Moots is no stranger to drop bar off-road riding. The titanium shop has built the Psychlo-X and Psychlo-X YBB for decades and back in 2014, embraced the gravel movement with the Routt.
Now the company has the bigger tire clearance Routt 45, the lightweight, butted Routt RSL, the drop bar mountain bike Baxter, and now, introduced this year, the Routt YBB.
Softail designs like the YBB have been around for years. Softails are low maintenance suspension designs because they don’t require pivots (and bearing or bushing maintenance). Instead, the frame relies on chainstay flex and either a shock, spring or damper to absorb some of the impacts.
While pivotless suspension designs have largely faded into obscurity in the mountain bike scene, they may have found a second home in gravel. They take the edge off for long days in the saddle, don’t bring much weight penalty and offer little to break when you’re half a day away from civilization.
Moot’s adaptation of its YBB system found on its YBB mountain bikes and Psychlo-X offers 2cm of travel at the rear wheel. Looking at the shock, you don’t see 20mm of travel available, but it’s just a matter of geometry, as the travel is increased the further down the lever (stays).
While the mountain bike YBB, with its 35mm of axle travel, relies on a steel spring and elastomer core, the Routt YBB swaps the bumper for an elastomer ball.
Don’t think you’ll have a ball playing with the shock’s internals? While there are two spring stiffnesses and two ball durometers, Moots sets up the YBB for the intended rider weight and riding style. Of course, you can pick up the spares to play with all four possible combinations.
Moots says the YBB system weighs less than 4 ounces (113.5g), which put in context is less than the penalty of most suspension seat posts that don’t offer wheel movement.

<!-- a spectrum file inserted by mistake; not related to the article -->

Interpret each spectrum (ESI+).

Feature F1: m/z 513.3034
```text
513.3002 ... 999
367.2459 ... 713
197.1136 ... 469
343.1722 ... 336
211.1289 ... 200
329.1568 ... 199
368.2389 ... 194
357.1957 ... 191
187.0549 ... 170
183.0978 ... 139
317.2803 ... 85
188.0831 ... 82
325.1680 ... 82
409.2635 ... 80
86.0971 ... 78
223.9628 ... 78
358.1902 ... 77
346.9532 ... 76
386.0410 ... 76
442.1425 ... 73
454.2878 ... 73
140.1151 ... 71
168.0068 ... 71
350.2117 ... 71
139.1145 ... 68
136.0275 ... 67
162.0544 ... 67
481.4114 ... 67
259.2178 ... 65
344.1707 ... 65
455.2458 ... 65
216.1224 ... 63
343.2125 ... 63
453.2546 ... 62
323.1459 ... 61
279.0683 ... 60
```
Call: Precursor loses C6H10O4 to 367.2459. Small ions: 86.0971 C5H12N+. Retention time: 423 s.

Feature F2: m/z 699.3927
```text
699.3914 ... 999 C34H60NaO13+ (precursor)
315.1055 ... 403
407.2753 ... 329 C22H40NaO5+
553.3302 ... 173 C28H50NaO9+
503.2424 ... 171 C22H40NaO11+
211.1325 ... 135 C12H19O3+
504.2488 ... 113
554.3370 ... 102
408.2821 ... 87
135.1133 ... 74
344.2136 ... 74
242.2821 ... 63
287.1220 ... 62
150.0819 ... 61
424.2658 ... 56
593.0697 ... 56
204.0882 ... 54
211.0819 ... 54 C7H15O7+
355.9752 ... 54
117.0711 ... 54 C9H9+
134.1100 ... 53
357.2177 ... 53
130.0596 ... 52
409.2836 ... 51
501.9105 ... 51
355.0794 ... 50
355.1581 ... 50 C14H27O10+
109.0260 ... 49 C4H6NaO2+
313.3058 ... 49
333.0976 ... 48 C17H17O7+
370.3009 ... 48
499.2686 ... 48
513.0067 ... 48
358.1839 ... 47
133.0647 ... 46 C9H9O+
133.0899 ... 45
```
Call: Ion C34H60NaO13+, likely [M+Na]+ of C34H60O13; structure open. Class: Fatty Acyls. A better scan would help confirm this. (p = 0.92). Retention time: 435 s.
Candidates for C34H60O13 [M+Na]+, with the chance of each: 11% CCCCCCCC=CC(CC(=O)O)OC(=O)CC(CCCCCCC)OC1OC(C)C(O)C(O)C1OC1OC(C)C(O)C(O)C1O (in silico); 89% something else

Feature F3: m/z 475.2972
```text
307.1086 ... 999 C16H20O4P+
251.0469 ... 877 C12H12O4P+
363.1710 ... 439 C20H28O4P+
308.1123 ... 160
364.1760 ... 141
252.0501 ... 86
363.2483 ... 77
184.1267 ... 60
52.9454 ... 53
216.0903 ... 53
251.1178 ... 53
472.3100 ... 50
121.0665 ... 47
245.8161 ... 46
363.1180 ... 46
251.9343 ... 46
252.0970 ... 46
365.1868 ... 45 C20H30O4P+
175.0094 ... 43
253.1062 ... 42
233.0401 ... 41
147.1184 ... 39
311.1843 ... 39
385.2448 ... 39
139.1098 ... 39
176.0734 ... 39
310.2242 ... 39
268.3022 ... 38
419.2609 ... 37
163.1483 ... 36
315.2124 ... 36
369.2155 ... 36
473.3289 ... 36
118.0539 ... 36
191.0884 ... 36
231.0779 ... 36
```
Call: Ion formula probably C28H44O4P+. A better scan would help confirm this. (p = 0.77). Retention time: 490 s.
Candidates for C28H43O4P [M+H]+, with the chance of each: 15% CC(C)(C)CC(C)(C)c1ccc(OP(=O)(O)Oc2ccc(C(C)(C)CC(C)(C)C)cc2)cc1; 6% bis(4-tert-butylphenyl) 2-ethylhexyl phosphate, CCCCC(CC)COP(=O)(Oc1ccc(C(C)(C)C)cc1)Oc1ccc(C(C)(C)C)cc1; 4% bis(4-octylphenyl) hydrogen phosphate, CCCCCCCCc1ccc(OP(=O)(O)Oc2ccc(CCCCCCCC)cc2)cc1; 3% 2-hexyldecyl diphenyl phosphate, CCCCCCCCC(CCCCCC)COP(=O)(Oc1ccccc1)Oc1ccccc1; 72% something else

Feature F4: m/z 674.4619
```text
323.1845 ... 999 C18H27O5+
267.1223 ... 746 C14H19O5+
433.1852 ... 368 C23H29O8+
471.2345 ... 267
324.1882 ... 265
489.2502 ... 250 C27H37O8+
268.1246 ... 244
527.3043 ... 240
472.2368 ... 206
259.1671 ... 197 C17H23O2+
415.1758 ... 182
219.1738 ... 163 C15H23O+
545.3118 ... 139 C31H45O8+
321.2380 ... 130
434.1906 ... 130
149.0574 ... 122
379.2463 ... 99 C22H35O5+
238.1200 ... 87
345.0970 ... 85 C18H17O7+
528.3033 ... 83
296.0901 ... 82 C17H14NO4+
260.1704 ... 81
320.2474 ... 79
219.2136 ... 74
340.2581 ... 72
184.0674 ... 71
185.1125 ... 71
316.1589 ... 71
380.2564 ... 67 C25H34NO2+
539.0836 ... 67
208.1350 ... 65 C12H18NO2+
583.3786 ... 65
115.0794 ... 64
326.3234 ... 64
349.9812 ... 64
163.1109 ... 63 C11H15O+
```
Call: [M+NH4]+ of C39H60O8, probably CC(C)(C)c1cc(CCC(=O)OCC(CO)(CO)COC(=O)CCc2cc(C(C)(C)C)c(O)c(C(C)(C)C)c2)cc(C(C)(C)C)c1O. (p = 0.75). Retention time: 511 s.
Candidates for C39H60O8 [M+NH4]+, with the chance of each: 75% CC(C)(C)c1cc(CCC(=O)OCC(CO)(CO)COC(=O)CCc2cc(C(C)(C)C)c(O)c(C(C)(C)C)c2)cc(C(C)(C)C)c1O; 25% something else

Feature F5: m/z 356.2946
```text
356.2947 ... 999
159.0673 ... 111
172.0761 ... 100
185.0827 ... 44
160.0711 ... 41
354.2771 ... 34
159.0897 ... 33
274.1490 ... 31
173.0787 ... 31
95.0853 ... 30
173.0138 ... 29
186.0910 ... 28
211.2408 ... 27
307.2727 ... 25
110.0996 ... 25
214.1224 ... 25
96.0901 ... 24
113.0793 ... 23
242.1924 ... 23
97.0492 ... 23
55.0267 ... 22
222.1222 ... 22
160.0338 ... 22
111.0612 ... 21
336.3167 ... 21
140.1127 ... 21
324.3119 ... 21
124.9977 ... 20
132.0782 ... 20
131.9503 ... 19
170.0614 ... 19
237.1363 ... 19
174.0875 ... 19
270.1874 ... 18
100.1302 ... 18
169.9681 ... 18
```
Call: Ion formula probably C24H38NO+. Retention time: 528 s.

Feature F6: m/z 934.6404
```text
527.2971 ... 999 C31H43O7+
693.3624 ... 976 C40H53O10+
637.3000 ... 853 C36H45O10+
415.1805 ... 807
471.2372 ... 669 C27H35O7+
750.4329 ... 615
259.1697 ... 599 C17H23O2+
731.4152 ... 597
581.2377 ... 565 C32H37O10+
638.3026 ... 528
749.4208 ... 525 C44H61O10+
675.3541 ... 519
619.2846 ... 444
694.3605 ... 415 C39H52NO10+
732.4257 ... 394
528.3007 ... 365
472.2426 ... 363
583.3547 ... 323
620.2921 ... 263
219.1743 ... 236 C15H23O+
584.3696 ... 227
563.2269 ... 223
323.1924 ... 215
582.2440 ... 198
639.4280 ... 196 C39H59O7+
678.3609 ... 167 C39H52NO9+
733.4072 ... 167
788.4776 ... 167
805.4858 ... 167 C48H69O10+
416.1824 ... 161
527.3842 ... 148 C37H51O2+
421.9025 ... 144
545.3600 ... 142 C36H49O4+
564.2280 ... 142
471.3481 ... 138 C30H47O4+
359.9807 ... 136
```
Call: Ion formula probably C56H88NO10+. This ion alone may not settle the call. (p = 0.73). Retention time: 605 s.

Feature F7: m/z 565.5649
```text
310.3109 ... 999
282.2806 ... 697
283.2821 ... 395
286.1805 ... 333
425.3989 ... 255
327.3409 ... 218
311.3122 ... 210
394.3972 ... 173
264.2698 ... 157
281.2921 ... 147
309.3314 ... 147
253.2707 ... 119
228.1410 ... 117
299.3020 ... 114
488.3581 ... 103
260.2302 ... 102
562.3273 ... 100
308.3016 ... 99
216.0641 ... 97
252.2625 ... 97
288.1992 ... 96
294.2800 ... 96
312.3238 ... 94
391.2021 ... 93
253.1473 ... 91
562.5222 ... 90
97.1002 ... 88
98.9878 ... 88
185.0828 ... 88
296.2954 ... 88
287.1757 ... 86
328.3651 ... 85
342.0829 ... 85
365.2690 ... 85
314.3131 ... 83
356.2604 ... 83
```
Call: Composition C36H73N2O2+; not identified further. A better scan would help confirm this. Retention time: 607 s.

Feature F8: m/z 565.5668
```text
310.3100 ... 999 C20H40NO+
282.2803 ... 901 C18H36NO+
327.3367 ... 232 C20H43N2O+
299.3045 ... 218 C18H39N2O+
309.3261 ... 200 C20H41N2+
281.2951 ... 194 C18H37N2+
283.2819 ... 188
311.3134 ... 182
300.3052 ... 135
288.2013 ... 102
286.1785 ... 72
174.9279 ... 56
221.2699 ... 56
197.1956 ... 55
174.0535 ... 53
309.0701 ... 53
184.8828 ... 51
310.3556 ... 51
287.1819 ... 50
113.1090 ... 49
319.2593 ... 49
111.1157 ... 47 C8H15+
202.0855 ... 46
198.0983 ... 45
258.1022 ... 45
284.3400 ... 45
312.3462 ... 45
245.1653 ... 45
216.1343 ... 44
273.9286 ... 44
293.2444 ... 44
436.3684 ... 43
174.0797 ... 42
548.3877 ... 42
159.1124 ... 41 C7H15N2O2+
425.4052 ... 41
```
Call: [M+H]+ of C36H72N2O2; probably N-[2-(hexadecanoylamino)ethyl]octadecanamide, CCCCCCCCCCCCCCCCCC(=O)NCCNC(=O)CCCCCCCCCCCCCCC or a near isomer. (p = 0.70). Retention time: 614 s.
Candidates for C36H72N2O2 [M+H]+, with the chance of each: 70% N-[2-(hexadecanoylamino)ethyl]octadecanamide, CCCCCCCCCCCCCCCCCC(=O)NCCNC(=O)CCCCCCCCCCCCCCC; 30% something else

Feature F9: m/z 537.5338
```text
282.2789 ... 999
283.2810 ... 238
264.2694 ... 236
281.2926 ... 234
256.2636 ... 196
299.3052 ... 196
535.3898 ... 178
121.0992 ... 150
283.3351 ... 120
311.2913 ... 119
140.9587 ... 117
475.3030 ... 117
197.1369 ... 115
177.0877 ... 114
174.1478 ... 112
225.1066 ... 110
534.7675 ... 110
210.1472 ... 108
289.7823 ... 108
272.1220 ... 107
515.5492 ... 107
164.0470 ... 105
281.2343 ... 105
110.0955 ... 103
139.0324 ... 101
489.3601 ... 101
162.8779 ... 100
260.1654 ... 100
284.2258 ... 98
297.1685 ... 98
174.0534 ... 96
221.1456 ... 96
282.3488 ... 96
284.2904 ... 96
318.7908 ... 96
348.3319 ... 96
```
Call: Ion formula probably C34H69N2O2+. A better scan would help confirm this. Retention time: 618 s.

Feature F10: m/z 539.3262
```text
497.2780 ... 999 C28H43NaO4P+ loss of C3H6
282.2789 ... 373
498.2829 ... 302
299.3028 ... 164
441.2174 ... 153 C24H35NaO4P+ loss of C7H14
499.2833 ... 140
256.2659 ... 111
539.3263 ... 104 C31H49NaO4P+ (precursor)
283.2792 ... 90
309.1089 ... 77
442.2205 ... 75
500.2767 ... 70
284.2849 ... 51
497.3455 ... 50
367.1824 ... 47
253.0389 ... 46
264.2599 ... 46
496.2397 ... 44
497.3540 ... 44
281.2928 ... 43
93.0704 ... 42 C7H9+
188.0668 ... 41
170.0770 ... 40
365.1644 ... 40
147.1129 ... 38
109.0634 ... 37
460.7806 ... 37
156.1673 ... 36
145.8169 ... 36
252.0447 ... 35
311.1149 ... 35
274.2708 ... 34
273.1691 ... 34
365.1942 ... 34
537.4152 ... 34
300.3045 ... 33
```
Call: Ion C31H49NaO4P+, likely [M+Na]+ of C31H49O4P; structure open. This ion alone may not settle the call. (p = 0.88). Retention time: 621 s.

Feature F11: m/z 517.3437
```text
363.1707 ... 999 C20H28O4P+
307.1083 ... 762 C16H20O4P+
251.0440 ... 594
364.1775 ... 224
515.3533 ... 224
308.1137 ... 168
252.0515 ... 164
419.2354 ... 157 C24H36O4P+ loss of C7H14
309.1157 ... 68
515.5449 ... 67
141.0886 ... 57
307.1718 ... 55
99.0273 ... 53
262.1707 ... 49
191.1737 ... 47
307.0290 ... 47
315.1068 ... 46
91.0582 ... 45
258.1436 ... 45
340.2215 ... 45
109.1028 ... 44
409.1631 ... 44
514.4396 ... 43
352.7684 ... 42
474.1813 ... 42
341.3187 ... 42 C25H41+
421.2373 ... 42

Of course, the Routt YBB is an order of magnitude more expensive than a suspension seat post, but the made-in-USA titanium frame is designed to last a lifetime. It should, as retail for the frameset with a Moots Cross fork and Chris King headset will set you back $4,999 for a mechanical shifting setup or $5,199 for Di2 drillings.
Want the multi-color anodized logos? The metallic purple fade logo treatment is what the company calls its Stanley finish and is a $600 upcharge.
Moots has also made a few tweaks in updating the Routt 45 that benefited the Routt RSL. Chainstays are now shorter, at 43.7cm, from 45cm on the older Routt 45. You still get three bottle mounts and fender mounts, and clearance for 45mm wide 700c tires.
The updated Routt 45 was on display at Sea Otter. Moots outfitted the 45 with a full suite of bikepacking bags to showcase a potential use. The frameset with Moots Cross fork and Chris King headset retails for $4,799.
Moots also was showing off its Baxter drop bar mountain bike at Sea Otter, which we first spotted at NAHBS 2019 in a back corner of the SRAM booth.
The monster cross bike is designed for a 100mm travel suspension fork or rigid equivalent, uses Boost spacing in the rear, a 73mm-wide bottom bracket shell, and has even bigger tire clearance than the Routt with room for 2.25″ 29er rubber. The frame retails for $3,349.
Want butted tubes, gram savings and don’t need fat tires? While the original Routt has been discontinued in favor of the Routt 45, the Routt RSL is still available. At both NAHBS and Sea Otter, Moots had a beautifully painted Routt RSL on display. The frameset retails for $5,799.
For a closer look at Moots’ Routt YBB, Routt 45 and Baxter MTB, check out the photo gallery below.
More info: moots.com
All of our coverage of new bikes and products is available in our 2019 Sea Otter Classic archive.
Photo Gallery: Moots Routt YBB, Routt 45 and Baxter MTB